There were some extremely limited times when full auto was helpful, and then one was glad they had it.
Our guys in Iraq are under similar orders about firing full auto. It’s just not a productive way to fight a war.
Why is the full auto bit stressed. Because these guns are NOT what is being sold today, and what every one screams about when they say “assault weapons.”
The guns sold to the civilian market that “look like” the military weapons all fire ONE SHOT at a time, just like virtually every other gun on the market. It’s nothing special, and it’s the way civilian rifles have been made for almost 140 years.
Getting a full-fledged automatic assault weapon as a civilian is nearly impossible, and unless one has jumped through many, many hoops it is also highly illegal.
Full auto weapons have been illegal for citizens to own since 1934 except under exceptional circumstances. That’s 1934. Period. In order to own one, the gun has to match a severely defined description, and a citizen has to fill out and get a number of federal permits, pay an exorbitant amount of money as a “tax” and have the gun registered with the federal government. There are only a few thousand permits across the entire United States. “Machine guns” and “automatic weapons” are simply not bought down at Walmart.
Complaining about legally-sold fully automatic weapons is akin to complaining about how circuses mistreat unicorns.
What the anti-gunners mean when they say "assault weapons" are guns that are made to “look like” the real ones. And that’s it. There are a number of variations in manufacturers, and model names, but not a single one of them would be found on a battlefield. The real soldiers would laugh at them.
One can take a little .22 rifle which looks like a harmless little plinking rifle that wouldn’t do any great damage to a armadillo and for a couple of hundred dollars buy all kinds of replacement parts and add-ons such as the barrel-shroud that would make it indistinguishable (from the outside) to an “assault rifle.” Yet, internally it would be the same little ol’ .22.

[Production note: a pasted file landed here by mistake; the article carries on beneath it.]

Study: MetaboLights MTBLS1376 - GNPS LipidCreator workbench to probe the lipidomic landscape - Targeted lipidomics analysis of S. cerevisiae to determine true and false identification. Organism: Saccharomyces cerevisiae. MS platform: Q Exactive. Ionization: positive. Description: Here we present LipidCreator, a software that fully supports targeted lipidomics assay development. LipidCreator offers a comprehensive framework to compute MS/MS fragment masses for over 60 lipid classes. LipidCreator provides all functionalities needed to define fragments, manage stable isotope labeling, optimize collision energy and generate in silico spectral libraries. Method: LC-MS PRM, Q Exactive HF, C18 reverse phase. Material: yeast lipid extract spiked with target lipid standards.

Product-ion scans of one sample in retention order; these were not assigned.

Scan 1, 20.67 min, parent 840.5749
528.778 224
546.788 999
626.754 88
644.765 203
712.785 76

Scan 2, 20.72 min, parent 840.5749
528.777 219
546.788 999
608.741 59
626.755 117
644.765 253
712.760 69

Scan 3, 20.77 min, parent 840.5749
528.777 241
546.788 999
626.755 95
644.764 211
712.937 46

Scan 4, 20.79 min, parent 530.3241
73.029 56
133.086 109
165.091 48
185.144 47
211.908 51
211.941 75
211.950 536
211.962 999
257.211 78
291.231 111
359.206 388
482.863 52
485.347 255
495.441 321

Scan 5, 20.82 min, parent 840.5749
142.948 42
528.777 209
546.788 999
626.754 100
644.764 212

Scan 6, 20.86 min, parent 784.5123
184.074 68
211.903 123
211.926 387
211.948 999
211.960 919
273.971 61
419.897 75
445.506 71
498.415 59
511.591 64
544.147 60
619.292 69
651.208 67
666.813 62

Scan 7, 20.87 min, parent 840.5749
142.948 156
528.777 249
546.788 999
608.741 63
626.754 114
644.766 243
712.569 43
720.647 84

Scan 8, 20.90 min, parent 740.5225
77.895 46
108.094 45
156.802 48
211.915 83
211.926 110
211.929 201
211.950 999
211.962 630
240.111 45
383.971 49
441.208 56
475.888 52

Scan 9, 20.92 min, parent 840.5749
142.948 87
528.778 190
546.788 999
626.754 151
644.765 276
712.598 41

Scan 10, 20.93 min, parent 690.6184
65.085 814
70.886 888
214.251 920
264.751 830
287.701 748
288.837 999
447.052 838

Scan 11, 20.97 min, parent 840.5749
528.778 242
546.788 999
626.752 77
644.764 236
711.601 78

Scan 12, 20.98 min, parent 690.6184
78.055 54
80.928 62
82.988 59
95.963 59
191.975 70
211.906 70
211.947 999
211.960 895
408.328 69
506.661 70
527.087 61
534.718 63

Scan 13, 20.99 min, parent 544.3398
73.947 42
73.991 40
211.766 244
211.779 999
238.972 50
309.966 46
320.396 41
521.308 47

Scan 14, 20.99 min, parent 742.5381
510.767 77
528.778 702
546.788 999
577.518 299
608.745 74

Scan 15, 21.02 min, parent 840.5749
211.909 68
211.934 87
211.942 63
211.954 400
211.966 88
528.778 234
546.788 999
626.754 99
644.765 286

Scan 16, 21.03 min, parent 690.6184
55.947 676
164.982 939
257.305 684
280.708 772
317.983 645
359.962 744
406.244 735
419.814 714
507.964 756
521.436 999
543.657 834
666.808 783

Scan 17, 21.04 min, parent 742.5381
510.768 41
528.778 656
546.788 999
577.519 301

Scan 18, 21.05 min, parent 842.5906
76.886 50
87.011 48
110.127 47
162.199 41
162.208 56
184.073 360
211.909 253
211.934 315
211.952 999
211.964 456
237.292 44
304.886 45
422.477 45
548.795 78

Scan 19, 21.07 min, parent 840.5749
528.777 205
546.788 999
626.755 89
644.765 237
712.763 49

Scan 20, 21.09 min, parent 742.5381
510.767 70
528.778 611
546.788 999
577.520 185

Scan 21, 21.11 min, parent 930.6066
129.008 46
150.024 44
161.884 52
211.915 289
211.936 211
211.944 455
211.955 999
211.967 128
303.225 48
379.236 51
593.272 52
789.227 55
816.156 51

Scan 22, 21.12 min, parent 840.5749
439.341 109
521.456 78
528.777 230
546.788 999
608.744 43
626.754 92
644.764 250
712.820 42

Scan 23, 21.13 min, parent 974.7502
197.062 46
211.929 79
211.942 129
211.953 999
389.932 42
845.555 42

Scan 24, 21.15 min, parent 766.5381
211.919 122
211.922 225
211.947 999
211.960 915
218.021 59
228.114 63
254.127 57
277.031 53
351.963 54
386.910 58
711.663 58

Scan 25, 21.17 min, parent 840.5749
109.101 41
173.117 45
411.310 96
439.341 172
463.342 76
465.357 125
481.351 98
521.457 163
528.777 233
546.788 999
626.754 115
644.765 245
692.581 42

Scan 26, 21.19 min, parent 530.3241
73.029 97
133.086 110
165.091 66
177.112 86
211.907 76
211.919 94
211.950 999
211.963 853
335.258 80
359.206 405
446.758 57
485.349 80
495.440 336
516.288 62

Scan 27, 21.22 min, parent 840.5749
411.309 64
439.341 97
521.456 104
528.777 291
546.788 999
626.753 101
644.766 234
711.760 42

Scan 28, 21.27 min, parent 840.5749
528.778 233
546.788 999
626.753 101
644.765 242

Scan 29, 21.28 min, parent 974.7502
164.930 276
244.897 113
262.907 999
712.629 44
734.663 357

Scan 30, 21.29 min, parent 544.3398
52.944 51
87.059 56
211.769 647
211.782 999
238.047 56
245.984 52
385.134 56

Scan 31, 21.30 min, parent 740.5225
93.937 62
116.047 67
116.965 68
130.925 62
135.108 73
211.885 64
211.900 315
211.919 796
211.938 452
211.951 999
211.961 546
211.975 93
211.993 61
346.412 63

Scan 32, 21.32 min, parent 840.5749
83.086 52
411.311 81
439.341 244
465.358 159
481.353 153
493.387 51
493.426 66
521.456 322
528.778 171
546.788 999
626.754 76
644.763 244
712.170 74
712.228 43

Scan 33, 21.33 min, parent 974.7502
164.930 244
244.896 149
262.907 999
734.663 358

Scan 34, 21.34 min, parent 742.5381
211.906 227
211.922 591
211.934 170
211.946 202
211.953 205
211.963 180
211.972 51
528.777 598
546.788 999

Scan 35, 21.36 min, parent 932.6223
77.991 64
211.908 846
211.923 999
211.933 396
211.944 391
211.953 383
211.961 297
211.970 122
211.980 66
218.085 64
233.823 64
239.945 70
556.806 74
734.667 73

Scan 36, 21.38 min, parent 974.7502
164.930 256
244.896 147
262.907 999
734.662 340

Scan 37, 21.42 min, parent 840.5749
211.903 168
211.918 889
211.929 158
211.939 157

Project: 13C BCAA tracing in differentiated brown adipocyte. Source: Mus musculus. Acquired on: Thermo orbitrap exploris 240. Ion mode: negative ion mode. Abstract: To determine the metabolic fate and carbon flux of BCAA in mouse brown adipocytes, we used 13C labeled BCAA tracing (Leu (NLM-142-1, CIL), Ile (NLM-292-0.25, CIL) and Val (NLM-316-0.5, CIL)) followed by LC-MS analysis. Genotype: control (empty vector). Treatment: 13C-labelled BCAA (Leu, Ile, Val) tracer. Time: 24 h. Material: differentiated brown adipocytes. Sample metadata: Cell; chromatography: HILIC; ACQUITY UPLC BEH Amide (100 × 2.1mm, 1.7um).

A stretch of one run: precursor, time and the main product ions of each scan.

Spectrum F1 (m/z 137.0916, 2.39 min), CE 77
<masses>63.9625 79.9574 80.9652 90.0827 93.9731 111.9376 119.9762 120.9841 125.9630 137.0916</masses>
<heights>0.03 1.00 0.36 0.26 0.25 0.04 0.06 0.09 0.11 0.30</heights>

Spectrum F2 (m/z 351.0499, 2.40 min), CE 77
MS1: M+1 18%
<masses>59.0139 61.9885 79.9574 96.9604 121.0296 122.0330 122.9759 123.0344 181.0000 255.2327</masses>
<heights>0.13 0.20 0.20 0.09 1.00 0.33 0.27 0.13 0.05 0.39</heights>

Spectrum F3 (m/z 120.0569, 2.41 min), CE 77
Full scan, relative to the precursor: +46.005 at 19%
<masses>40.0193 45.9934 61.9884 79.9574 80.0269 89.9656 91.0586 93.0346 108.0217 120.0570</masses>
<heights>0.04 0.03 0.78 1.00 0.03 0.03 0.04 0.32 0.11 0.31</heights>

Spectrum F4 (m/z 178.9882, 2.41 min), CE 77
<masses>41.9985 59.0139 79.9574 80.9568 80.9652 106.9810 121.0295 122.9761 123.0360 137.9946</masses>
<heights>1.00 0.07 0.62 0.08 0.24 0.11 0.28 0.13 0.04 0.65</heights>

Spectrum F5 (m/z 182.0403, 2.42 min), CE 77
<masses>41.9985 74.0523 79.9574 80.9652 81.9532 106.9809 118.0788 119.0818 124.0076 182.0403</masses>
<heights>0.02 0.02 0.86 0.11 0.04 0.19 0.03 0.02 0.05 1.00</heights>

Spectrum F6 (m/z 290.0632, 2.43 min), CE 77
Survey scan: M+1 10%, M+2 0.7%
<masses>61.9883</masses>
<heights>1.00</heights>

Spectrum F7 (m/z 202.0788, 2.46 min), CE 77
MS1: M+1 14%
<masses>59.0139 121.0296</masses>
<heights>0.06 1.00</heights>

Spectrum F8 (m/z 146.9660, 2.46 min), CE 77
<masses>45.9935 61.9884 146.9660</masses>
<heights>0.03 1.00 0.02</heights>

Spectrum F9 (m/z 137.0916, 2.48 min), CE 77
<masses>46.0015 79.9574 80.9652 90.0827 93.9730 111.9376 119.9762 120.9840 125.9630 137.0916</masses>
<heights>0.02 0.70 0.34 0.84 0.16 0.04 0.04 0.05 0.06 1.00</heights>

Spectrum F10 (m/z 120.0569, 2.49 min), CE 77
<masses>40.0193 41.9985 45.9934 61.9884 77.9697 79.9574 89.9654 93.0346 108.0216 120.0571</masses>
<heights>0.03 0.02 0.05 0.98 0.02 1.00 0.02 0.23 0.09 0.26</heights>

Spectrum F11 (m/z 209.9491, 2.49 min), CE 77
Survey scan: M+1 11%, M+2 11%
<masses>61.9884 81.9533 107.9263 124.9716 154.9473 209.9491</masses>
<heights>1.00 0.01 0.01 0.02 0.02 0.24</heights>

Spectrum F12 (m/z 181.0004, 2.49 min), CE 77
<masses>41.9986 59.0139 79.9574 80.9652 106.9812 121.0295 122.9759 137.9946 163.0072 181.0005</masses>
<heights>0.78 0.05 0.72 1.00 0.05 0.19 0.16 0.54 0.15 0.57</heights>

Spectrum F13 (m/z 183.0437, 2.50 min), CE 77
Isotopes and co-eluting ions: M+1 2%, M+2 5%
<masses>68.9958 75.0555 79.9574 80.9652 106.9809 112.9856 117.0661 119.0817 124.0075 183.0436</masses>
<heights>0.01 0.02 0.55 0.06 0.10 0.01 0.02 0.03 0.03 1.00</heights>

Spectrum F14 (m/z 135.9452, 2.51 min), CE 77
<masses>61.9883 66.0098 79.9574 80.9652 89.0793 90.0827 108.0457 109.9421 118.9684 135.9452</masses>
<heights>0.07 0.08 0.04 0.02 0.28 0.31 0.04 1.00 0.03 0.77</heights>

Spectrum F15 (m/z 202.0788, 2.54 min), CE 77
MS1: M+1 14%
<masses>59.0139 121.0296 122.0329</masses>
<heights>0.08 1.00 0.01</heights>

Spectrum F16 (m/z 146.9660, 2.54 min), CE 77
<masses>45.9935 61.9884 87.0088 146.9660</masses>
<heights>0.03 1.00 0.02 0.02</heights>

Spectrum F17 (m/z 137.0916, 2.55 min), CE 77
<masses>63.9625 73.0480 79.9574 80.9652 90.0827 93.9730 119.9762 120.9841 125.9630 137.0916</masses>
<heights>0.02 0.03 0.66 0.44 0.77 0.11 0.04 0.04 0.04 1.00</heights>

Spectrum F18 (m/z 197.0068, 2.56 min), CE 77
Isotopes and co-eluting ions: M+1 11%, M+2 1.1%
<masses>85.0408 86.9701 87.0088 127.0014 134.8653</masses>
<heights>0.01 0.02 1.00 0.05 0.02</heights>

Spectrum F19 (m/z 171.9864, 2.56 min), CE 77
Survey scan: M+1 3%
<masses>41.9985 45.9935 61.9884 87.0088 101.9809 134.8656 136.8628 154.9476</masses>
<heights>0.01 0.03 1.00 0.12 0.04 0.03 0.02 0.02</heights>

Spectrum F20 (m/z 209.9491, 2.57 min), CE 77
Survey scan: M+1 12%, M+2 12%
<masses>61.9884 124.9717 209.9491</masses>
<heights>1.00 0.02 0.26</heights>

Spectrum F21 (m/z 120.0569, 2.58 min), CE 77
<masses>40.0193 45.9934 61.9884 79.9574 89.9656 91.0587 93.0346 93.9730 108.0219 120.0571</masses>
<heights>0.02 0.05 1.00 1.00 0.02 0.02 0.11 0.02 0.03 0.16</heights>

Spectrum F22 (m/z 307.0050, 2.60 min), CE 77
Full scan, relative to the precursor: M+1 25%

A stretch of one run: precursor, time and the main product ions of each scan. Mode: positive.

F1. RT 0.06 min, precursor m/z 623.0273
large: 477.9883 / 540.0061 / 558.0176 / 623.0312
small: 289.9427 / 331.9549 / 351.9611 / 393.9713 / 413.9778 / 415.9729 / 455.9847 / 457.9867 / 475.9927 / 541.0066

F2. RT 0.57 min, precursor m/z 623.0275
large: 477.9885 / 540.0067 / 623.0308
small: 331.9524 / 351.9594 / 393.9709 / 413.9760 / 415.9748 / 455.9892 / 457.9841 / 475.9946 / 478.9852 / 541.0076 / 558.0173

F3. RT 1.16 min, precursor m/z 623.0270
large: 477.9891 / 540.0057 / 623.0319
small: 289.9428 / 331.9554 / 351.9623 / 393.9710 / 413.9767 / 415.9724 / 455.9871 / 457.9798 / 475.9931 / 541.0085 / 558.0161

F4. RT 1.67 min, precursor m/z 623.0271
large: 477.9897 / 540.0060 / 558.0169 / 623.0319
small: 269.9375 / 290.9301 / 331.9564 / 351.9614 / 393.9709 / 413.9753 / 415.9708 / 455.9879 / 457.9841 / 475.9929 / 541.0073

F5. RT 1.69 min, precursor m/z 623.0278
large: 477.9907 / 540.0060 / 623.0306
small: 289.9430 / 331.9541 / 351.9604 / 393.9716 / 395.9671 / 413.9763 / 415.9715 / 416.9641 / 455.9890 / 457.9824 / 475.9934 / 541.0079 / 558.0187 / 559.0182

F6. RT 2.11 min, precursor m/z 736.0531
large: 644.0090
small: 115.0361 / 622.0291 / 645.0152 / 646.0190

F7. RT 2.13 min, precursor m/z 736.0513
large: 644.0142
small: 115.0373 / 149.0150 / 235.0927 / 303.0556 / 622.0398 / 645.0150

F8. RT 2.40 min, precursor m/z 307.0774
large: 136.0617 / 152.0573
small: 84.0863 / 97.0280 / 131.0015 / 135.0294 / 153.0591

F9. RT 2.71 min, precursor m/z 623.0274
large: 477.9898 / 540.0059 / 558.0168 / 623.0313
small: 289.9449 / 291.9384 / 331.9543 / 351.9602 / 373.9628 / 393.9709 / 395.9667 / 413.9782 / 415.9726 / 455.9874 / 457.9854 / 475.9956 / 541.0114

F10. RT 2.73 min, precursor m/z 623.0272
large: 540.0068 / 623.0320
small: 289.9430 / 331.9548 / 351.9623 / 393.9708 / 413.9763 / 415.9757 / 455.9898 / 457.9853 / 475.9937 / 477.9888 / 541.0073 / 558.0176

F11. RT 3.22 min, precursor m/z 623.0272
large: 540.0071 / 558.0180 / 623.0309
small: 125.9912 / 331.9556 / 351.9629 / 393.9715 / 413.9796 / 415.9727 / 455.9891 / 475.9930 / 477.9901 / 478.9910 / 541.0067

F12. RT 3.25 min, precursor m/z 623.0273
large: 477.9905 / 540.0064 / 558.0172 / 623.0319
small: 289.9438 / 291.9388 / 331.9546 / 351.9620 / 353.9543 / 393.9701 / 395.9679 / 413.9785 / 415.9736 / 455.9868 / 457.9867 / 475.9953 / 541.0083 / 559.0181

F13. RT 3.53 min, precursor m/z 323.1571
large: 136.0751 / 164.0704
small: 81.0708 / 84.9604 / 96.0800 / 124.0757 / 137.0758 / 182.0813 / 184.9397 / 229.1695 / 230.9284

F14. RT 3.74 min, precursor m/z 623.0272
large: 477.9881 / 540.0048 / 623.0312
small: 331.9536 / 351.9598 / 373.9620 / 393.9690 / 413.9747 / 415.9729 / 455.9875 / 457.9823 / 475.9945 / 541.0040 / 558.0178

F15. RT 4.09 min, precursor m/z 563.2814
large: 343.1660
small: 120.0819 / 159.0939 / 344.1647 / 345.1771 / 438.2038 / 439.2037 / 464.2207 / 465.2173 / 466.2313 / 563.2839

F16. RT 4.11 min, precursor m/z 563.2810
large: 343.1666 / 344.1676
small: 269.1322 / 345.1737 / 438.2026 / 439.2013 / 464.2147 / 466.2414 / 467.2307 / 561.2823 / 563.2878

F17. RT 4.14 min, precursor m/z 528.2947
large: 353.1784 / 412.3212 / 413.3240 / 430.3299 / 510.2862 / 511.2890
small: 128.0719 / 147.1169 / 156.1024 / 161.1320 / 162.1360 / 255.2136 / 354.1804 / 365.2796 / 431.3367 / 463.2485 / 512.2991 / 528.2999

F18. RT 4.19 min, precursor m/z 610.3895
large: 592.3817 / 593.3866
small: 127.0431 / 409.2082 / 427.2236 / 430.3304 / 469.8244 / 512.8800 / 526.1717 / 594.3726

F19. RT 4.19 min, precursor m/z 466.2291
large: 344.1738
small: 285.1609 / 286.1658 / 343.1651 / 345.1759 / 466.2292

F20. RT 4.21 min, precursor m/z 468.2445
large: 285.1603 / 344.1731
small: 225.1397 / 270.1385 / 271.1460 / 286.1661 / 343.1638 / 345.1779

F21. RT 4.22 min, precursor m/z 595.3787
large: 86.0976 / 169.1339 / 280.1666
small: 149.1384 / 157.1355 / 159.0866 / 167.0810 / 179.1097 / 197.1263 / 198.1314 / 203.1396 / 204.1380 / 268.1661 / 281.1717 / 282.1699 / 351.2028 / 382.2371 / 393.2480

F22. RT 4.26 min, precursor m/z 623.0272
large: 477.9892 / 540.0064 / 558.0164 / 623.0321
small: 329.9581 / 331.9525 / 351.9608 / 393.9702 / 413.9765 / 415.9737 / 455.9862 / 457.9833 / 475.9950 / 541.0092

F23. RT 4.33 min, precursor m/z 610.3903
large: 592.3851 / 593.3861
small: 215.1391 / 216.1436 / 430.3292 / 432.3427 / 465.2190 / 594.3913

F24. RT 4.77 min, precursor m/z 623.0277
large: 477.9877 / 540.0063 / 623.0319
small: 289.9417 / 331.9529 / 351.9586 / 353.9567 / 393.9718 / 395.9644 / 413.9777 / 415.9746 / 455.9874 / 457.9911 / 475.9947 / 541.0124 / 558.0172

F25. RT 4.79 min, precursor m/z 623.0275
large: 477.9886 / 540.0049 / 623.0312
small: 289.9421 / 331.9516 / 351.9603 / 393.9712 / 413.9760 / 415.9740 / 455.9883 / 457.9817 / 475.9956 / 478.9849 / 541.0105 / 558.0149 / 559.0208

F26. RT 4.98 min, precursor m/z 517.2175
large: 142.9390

What many in the anti-gun movement are trying to do is to get one to believe that if you put racing stripes and decals on your dad’s Oldsmobile you can take it out to the NASCAR track and compete equally.
Yes, many of the look-alikes fire the same round as the military ones do, but this is considered an underpowered round by the civilian world. It’s certainly less powerful than what Uncle Bob’s deer hunting rifle fires. And, by the way, it does make a perfectly fine hunting gun if used on the right game. People love hunting varmints such as coyotes, and it’s even popular for some small types of deer in parts of the country where the forest is thick and sight is only fifty yards or so. Those who talk about “machine guns” blasting away at deer are just doing it to demagogue the discussion.
They are lightweight, rugged, and easy to maintain because many people, including tens of thousands of ranchers, farmers, and backpackers need this type of rifle while out in the fields. Many police departments in both big and little cities across the nation are converting to these guns for the same reasons.
These rifles can use magazines that hold up to 30 rounds, but if one can shoot three 10 round mags in 30 seconds or one 30 round mag in 24 seconds it is not really any more dangerous. When the King riots were happening in L.A. there were many Koreans on their rooftops with their AR-15s and multiple round mags. They kept their neighborhood from burning down. That’s a pretty impressive reason for wanting any weapon.
A farmer friend of mine in northwest Arkansas carries one on the back of his tractor out in the fields. His bane is armadillos, which tear up his crops faster than anything else. When he sees one he shoots it. He needs something that can stand up to the abuse of being shaken for hours on the tractor, is lightweight and short enough not to get in his way, and is powerful enough to pierce the ‘dillo hide. His AR-15, the semi-auto civilian model of the M-4, is perfect for his use.
The civilian models have been made more accurate than the military models because the majority of the guns sold are simply used as target rifles. It’s a huge sport and tens of thousands compete across the country to see who can maintain the most accurate rifle. Go to most outdoor ranges and you’ll see all kinds of guys with their AR-15s and others at the line. These guys are just average, everyday guys (and some women) who like to put little holes in paper with things that go bang.
Many of these folk are former military who just hold fond memories of those days. Others just want to look cool, and there’s certainly nothing wrong with that. A lot of them consider the military as "heroes" and just want to emulate them.
Again, these guns may “look” like a military weapon but they are the farthest thing from one… they just fire one bullet at a time the way every other civilian rifle is sold. There is fundamentally no difference between them and Uncle Bob’s hunting rifle except in looks, and a smaller type bullet.
Now that you know the truth of the matter you can spot when someone is ignorant about assault weapons and yet are still willing to give their opinion about something they know nothing about.